That seems astonishingly low considering the marginal Federal tax rate alone is 24% (Married: $171,051 to $326,600).

We live in Pennsylvania, which has a flat 3% state marginal rate and about a 2% local marginal rate (wages only, not investments), which adds up to 29% marginal rate before fica. My salary is over the SS max, so on the margin I only pay the 1.45% medicare tax.

the margin I only pay the 1.45% medicare tax."

No, that's incorrect. The marginal Medicare tax rate is actually 2.9%.

(This is an economics blog, we all know that the employer pays portion is a fiction to make people feel better and that contracted employees get paid enough to cover the whole amount).

But still a 32% marginal rate isn't bad all things considered.

Your wife of course is paying more like 44% with the full FICA charge. It's nice to live in a medium-low tax state.

Yes, I am an economist and fully recognize the employer paid issue. But counting the 1.45% employer payment opens a can of worms in which the numerator (salary) then also has to rise by 7.65% Similarly, I am paid an additional 9% of my base in retirement contributions. These are pretax for the federal rate, but zero percent margin for both my and my employer's fica. So my combined marginal rate is thus (.24+.05+.029)/(1+.0145+.09) =28.9%. Right?

Whoops, should proofread. changes the _denominator_ by _1.45%_. Calculation not affected by those, so:
But counting the 1.45% employer payment opens a can of worms in which the denominator (salary) then also has to rise by 1.45% Similarly, I am paid an additional 9% of my base in retirement contributions. These are pretax for the federal rate, but zero percent margin for both my and my employer's fica. So my combined marginal rate is thus (.24+.05+.029)/(1+.0145+.09) =28.9%. Right?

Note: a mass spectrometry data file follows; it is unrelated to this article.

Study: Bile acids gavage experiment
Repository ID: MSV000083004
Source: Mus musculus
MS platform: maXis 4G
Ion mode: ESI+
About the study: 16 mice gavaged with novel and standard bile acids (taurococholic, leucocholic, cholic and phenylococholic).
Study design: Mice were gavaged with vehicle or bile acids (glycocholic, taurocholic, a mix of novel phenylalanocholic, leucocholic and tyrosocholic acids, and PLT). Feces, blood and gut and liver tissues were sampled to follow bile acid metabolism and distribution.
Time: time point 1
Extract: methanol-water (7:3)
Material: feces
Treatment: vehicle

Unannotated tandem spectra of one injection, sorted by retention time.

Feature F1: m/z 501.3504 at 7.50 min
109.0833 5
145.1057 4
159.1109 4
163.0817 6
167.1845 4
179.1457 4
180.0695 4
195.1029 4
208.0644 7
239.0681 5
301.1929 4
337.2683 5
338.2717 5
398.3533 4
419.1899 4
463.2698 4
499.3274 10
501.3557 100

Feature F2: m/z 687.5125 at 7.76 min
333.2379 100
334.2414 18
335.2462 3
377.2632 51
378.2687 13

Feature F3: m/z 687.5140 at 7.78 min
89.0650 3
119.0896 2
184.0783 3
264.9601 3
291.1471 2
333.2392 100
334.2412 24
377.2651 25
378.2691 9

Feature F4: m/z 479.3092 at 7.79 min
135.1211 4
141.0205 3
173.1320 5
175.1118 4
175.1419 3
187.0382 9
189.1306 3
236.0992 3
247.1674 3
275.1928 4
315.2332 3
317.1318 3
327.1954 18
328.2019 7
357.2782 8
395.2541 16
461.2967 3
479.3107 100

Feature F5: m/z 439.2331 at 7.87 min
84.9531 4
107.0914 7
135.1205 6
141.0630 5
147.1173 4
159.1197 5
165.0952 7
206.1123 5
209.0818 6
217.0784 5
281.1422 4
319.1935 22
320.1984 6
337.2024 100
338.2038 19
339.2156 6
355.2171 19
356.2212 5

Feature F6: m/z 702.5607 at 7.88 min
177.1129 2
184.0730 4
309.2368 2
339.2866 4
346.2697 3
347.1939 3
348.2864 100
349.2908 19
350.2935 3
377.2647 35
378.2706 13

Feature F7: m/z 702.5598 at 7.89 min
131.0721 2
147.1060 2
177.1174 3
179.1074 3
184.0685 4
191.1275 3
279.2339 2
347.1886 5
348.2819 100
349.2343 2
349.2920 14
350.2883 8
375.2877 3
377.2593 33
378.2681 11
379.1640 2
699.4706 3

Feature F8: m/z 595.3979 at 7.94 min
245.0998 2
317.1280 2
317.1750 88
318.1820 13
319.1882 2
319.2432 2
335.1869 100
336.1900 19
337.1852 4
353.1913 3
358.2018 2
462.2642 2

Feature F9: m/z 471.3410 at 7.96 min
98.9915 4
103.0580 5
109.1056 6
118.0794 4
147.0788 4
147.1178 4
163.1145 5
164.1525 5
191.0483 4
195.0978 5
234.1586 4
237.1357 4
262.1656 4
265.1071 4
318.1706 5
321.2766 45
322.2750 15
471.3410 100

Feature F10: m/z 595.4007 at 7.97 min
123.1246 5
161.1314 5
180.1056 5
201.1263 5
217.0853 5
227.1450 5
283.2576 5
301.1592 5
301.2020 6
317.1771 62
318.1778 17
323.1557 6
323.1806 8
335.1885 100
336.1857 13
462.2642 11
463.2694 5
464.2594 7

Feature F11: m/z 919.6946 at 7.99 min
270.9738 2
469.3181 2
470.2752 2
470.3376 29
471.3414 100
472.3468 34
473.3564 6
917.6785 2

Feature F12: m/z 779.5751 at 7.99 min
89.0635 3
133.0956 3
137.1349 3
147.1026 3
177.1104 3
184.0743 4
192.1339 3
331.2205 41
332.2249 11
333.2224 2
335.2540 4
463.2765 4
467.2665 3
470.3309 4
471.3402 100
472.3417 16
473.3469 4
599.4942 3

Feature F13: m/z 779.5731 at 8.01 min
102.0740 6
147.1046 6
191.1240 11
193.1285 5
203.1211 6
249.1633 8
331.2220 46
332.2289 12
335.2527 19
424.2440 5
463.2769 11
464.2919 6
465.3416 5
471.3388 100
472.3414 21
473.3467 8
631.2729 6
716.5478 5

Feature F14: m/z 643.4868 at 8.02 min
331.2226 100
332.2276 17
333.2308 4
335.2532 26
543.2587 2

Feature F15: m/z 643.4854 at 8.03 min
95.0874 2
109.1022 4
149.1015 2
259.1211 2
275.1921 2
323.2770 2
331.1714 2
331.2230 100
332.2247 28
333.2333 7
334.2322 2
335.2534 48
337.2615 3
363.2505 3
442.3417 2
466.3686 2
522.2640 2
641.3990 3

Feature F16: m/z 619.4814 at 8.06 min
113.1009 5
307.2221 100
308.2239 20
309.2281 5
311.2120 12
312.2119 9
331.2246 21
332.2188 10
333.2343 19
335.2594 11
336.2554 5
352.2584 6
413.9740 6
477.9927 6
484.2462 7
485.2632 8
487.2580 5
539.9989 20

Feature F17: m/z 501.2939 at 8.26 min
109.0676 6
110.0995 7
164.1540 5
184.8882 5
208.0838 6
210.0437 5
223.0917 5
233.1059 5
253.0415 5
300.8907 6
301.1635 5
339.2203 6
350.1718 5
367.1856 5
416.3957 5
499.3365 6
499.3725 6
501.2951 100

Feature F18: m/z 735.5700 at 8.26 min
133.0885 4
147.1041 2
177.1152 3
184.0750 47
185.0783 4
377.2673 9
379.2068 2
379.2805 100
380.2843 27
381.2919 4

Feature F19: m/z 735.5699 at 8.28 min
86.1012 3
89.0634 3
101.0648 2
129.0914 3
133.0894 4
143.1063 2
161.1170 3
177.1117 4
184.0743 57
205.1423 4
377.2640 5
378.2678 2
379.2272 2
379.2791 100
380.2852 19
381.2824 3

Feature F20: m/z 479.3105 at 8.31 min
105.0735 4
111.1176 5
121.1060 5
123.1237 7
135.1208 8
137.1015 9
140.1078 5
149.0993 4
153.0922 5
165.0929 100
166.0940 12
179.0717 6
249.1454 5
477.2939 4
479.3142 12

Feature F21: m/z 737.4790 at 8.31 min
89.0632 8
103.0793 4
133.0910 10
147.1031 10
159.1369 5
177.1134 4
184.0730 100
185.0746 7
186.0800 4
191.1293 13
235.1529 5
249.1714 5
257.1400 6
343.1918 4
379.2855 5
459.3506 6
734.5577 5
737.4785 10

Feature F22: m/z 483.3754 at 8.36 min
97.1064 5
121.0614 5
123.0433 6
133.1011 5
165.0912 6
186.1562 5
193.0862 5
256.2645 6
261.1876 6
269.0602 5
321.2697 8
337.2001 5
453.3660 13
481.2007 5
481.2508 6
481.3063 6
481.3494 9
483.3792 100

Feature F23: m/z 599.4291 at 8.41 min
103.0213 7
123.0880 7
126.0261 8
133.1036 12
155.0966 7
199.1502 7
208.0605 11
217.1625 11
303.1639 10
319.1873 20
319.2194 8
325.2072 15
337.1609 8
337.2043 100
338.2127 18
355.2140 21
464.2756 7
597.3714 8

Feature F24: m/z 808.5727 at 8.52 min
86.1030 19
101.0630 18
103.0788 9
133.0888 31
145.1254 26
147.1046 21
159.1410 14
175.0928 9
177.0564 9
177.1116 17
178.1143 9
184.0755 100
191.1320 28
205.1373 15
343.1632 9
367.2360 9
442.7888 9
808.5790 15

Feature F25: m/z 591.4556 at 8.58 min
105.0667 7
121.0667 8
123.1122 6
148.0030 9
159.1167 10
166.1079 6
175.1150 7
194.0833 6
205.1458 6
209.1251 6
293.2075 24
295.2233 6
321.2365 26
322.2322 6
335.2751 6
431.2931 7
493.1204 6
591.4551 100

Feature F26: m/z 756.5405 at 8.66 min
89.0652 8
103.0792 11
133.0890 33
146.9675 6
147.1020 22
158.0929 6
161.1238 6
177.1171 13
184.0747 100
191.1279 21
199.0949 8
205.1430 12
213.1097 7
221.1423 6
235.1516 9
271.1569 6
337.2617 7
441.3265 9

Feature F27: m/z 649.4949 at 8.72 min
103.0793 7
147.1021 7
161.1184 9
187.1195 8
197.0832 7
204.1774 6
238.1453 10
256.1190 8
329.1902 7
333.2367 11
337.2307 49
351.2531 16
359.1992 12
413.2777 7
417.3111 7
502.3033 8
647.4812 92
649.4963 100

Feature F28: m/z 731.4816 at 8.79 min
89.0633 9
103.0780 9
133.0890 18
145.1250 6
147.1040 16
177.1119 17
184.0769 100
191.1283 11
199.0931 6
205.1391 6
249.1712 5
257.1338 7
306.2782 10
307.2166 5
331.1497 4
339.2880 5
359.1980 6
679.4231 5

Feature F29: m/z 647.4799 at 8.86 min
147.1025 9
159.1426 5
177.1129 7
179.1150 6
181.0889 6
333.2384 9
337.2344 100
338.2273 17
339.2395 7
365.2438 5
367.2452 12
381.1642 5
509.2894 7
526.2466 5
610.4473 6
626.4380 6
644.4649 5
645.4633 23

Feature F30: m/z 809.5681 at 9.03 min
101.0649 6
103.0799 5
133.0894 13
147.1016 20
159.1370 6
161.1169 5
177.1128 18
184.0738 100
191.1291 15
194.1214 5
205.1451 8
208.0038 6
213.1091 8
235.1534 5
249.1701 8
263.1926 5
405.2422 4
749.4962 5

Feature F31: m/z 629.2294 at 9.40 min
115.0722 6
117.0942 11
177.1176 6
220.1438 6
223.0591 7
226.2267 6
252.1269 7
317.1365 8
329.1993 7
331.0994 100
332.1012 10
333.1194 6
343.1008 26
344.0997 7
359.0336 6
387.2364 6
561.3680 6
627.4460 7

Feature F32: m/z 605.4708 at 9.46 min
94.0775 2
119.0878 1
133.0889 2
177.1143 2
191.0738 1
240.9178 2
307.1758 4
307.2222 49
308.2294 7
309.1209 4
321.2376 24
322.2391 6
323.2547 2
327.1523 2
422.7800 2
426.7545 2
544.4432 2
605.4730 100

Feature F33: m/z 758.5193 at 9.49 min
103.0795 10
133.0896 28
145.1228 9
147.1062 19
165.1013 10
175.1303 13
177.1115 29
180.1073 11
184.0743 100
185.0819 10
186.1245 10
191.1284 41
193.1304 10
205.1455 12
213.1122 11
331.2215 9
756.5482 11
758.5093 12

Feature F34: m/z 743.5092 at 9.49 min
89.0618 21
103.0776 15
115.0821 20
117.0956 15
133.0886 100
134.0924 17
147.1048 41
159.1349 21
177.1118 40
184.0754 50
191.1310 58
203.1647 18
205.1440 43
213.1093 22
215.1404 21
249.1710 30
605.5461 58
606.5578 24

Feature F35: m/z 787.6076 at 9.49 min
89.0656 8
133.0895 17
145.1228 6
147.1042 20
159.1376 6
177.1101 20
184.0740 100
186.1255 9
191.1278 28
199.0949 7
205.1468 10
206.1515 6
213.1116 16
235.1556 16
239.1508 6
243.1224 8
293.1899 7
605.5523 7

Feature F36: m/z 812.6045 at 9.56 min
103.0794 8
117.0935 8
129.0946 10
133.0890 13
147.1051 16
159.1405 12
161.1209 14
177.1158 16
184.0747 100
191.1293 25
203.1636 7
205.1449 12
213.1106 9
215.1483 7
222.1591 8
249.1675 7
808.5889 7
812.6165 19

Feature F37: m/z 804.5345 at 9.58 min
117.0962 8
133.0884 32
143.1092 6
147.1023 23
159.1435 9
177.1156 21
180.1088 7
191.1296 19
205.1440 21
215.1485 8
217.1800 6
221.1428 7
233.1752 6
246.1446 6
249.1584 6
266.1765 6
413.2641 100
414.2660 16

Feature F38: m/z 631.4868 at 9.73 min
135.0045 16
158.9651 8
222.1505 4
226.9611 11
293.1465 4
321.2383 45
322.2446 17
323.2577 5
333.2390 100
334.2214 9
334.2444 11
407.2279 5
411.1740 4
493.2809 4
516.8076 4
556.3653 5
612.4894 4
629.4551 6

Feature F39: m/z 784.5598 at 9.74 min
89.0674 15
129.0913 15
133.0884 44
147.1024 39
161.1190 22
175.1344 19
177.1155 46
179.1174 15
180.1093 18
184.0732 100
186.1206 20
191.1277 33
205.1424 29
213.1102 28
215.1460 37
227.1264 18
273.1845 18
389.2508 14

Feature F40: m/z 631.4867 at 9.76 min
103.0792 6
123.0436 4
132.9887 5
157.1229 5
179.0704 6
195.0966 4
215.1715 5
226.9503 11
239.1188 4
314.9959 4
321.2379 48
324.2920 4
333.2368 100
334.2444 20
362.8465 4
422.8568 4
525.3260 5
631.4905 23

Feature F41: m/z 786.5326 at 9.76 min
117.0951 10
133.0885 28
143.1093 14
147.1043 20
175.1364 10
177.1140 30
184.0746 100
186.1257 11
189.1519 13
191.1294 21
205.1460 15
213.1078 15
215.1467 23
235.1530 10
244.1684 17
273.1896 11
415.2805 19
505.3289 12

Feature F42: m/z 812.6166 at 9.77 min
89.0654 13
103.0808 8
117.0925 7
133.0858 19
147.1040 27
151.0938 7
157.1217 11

"(.24+.05+.029)/(1+.0145+.09) =28.9%. Right?"

Yes, that sounds correct. Thanks for the response.

I didn't read the paper, so not sure if this is applicable, but you'd also need to add in property, sales and gas taxes. These could easily add 10% to the total.

I have a marginal tax rate of maybe 50% in Australia if I want to make it look high. But it's not really that amount on account of how I respond to incentives. So I presume the richest 1% in the US don't have a 50% lifetime marginal rate in reality. Not unless they are really dumb or the US tax system is a lot more efficient than I think it is.

I do respond significantly to incentives, hitting the post-50 year-old maximums for 401k investments, using maximum health savings account contributions and using "backdoor" Roth IRAs to move funds to tax free investments. Our marginal rates are essentially unchanged, but our _average_ tax rate is 19% (or 25% with fica). Given that both our income and net worth are at about the 95th percentile for the USA, that does not seem crippling to me.

Marginal tax rates have to be graduated across partitions.

How many tax brackets can we keep stable before tax evasion and income volatility fouls the brackets up? I doubt that we can even classify income to more than ten brackets or so.

How do these brackets count? Well, the poor get grouped into one bracket as there are more of them. The wealthy are spread out, they consumer more brackets for the simple reason they pay more taxes. Government wants to maximize tax gain from the upper brackets and spend more bracket space at that level.